Community colleges spark second careers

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ASHEBORO, N.C. -- For many people, gone are the days of having one career in life.

They are looking for a second chance to do something they love, which is why community
colleges are becoming more popular with people already in the workforce.

Erin Mizelle has been studying photography at Randolph Community College for almost two years.

“That really wasn't my game plan. I didn't know what my game plan was, but it wasn't photography,” Mizelle said.

Up until her senior year at the University of North Carolina Chapel Hill, she was planning to go into education.

“Walking into the first grade classroom right before the year was supposed to start I was like oh boy I don't think this is it,” she said.

Mizelle would graduate with a journalism degree instead, but years went by and in between jobs she heard about Randolph Community College's photography program.

“Even growing up 15- 20 minutes down the road, I had no idea the caliber of the program that is RCC photography,” she said.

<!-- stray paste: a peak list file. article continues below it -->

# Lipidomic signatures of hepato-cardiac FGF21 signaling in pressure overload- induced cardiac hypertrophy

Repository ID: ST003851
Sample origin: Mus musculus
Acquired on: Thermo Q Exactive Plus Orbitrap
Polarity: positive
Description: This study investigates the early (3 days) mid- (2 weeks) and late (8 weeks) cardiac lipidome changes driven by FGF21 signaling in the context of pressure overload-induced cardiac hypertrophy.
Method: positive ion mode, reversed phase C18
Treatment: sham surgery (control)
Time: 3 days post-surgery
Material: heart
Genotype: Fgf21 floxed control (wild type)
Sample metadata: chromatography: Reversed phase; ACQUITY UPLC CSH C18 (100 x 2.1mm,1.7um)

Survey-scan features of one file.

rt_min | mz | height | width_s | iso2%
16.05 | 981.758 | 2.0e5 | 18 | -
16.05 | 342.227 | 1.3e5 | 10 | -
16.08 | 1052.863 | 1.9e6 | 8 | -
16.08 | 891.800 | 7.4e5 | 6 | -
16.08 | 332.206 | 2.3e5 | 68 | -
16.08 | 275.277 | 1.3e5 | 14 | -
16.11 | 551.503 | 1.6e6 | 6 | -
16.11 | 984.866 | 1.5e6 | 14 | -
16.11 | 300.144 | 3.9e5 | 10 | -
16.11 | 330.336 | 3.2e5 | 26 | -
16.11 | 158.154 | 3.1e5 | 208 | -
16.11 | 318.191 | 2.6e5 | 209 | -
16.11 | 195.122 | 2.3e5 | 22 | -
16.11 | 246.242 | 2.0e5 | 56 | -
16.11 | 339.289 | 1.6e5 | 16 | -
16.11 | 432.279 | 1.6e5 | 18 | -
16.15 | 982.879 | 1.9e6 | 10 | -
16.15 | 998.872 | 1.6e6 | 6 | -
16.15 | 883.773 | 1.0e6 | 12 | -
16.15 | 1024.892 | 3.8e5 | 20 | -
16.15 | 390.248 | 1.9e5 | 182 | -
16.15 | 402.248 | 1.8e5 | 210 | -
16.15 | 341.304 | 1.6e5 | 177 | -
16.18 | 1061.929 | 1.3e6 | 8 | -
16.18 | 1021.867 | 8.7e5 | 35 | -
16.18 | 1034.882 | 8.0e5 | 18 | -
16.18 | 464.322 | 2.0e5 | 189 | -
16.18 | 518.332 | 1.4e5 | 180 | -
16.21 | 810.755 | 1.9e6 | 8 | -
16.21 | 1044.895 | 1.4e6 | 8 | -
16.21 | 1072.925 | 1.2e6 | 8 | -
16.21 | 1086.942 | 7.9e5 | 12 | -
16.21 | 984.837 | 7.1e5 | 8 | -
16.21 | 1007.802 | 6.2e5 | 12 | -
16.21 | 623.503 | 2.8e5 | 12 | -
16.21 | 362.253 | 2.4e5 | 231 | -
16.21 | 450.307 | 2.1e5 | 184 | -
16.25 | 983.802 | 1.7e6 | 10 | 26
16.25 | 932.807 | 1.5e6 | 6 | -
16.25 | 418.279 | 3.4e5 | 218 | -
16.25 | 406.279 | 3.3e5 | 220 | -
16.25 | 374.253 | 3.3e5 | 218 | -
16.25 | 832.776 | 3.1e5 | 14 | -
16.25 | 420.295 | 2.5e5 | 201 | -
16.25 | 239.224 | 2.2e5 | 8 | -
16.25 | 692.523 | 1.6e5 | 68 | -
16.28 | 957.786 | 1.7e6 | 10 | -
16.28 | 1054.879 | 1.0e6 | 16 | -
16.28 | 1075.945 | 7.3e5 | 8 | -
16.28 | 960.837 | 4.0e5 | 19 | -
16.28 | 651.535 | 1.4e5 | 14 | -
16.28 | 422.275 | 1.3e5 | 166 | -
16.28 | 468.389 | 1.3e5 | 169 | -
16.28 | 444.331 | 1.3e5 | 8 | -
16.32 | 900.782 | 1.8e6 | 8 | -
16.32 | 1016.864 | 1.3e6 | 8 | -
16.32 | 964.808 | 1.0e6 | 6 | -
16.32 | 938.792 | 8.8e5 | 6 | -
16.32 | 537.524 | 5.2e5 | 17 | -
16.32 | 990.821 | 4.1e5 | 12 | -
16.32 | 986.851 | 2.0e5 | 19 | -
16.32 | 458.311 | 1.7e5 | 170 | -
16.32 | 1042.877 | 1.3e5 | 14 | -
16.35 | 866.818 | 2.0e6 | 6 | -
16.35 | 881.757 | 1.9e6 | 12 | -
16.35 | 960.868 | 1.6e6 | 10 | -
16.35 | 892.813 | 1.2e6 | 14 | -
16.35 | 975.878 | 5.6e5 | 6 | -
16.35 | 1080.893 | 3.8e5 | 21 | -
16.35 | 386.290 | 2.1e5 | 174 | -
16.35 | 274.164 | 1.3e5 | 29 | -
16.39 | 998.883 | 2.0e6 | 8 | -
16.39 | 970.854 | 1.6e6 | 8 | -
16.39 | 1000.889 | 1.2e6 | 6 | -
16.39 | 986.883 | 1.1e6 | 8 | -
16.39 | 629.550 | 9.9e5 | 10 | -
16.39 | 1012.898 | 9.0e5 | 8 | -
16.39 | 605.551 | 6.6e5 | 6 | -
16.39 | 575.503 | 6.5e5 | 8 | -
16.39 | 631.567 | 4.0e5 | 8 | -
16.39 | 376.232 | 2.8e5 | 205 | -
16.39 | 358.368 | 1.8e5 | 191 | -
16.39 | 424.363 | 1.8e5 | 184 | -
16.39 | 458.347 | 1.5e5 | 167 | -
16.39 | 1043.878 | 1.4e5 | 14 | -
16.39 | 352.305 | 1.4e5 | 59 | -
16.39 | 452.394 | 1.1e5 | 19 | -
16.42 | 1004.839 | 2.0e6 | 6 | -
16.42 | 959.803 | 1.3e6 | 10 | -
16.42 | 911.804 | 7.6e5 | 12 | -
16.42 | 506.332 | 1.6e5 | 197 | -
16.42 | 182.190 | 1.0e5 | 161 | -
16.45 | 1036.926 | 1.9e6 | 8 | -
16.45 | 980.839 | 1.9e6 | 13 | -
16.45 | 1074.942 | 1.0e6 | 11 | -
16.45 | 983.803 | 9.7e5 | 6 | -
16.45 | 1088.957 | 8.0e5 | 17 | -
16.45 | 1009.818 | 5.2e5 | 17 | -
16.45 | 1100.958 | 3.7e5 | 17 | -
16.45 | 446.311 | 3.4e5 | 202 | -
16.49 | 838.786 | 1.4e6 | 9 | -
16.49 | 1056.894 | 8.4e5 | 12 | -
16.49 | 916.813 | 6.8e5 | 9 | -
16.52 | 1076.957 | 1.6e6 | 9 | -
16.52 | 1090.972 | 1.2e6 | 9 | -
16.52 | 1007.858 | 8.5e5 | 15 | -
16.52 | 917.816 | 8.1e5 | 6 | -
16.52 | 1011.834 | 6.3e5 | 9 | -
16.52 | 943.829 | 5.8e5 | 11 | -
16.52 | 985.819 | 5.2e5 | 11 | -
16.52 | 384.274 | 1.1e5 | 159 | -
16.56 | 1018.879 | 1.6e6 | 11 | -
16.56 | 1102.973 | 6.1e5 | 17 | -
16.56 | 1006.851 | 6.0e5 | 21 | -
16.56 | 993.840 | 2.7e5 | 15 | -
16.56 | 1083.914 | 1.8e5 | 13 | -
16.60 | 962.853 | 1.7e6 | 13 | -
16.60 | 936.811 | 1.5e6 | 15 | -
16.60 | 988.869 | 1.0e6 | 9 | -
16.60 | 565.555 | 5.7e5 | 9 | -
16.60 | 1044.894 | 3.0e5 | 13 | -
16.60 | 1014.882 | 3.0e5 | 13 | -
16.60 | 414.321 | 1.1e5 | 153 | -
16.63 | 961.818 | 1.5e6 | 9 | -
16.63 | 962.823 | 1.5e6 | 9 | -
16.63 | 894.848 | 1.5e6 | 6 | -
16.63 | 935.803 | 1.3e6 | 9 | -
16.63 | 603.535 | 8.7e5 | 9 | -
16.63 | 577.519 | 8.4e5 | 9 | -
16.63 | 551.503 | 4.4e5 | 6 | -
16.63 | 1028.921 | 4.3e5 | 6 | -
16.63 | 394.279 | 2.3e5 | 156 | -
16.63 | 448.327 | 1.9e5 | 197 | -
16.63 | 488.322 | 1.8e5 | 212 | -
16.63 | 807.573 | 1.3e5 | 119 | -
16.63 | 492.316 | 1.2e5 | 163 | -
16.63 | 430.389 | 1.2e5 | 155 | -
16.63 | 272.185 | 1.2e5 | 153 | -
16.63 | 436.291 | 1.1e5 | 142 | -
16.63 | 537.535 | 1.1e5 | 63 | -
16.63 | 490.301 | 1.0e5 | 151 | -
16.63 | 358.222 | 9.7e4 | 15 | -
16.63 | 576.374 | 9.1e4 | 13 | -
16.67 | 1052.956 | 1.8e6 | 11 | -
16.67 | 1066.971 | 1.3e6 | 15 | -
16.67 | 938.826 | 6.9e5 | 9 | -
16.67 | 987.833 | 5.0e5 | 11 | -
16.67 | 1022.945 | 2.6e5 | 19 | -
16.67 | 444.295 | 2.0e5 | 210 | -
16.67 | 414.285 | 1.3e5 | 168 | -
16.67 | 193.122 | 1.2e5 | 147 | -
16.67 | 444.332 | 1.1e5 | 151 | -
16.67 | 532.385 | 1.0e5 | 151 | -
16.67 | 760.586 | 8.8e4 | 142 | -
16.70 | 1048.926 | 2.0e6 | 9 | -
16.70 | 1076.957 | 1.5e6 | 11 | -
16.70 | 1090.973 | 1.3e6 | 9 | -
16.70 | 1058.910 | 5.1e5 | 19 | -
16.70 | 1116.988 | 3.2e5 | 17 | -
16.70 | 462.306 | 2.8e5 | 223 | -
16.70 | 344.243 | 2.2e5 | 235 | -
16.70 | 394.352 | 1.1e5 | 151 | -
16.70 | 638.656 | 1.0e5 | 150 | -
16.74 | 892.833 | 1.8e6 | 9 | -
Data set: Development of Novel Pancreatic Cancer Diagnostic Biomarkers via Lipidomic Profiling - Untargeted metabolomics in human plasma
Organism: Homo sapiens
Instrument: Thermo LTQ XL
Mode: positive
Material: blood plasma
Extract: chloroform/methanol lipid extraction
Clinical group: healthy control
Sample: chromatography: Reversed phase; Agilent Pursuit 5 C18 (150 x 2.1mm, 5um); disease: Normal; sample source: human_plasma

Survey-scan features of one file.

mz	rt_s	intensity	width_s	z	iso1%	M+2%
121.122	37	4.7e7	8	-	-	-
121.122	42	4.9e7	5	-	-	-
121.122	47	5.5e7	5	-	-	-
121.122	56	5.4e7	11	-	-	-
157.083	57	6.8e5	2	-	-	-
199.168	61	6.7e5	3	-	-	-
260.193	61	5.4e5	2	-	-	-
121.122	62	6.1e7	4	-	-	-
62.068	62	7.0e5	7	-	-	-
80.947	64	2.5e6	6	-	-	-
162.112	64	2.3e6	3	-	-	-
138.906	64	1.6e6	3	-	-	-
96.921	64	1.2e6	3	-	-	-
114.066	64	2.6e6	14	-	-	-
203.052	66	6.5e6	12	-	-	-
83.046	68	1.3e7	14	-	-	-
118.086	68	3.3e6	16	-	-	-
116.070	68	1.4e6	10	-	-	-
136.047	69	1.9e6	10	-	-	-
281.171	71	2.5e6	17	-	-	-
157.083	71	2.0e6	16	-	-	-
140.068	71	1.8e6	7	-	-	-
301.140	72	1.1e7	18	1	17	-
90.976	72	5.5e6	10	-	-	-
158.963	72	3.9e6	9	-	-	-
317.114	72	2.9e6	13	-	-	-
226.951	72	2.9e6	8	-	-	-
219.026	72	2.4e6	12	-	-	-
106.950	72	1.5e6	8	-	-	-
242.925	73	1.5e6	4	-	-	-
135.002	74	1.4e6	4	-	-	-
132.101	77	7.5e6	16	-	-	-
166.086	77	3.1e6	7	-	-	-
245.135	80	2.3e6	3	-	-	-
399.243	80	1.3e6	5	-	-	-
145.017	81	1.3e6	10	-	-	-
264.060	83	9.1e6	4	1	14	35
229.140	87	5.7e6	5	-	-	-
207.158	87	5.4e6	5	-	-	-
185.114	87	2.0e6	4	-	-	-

Thanks to the program, she has an impressive portfolio that includes photos published in magazines, books, and throughout The Chronicle, a Winston-Salem based newspaper where she interns.

Donna Coleman is also pursuing her passion. She worked as a pharmaceutical sales rep for 15 years before finding the right fit.

“I truly felt like my gifts and talents weren't being utilized. I had this urge to do something different and the urge just kept growing and growing,” Coleman said.

About two years ago, she decided to follow her love of decorating.

Coleman took a leap of faith and transitioned into doing interior design full-time -- even starting her own business.

She is currently enrolled in Randolph Community College’s interior design program to learn more about the industry.

The school says the goal of its continuing education services is to have programs that are accessible to all populations.

“One of the main goals of Continuing Education and Workforce Development is to meet learners and members of the workforce where they are,” Bryle Hatch, director of workforce development at Randolph Community College, said.

“This includes offering classes at convenient times with relevant information to prepare them for career advancement and enhancement,” he added.

“I can just take this leap of faith and do something that I love. If it fails it fails, but then I won't have any regrets,” Coleman said.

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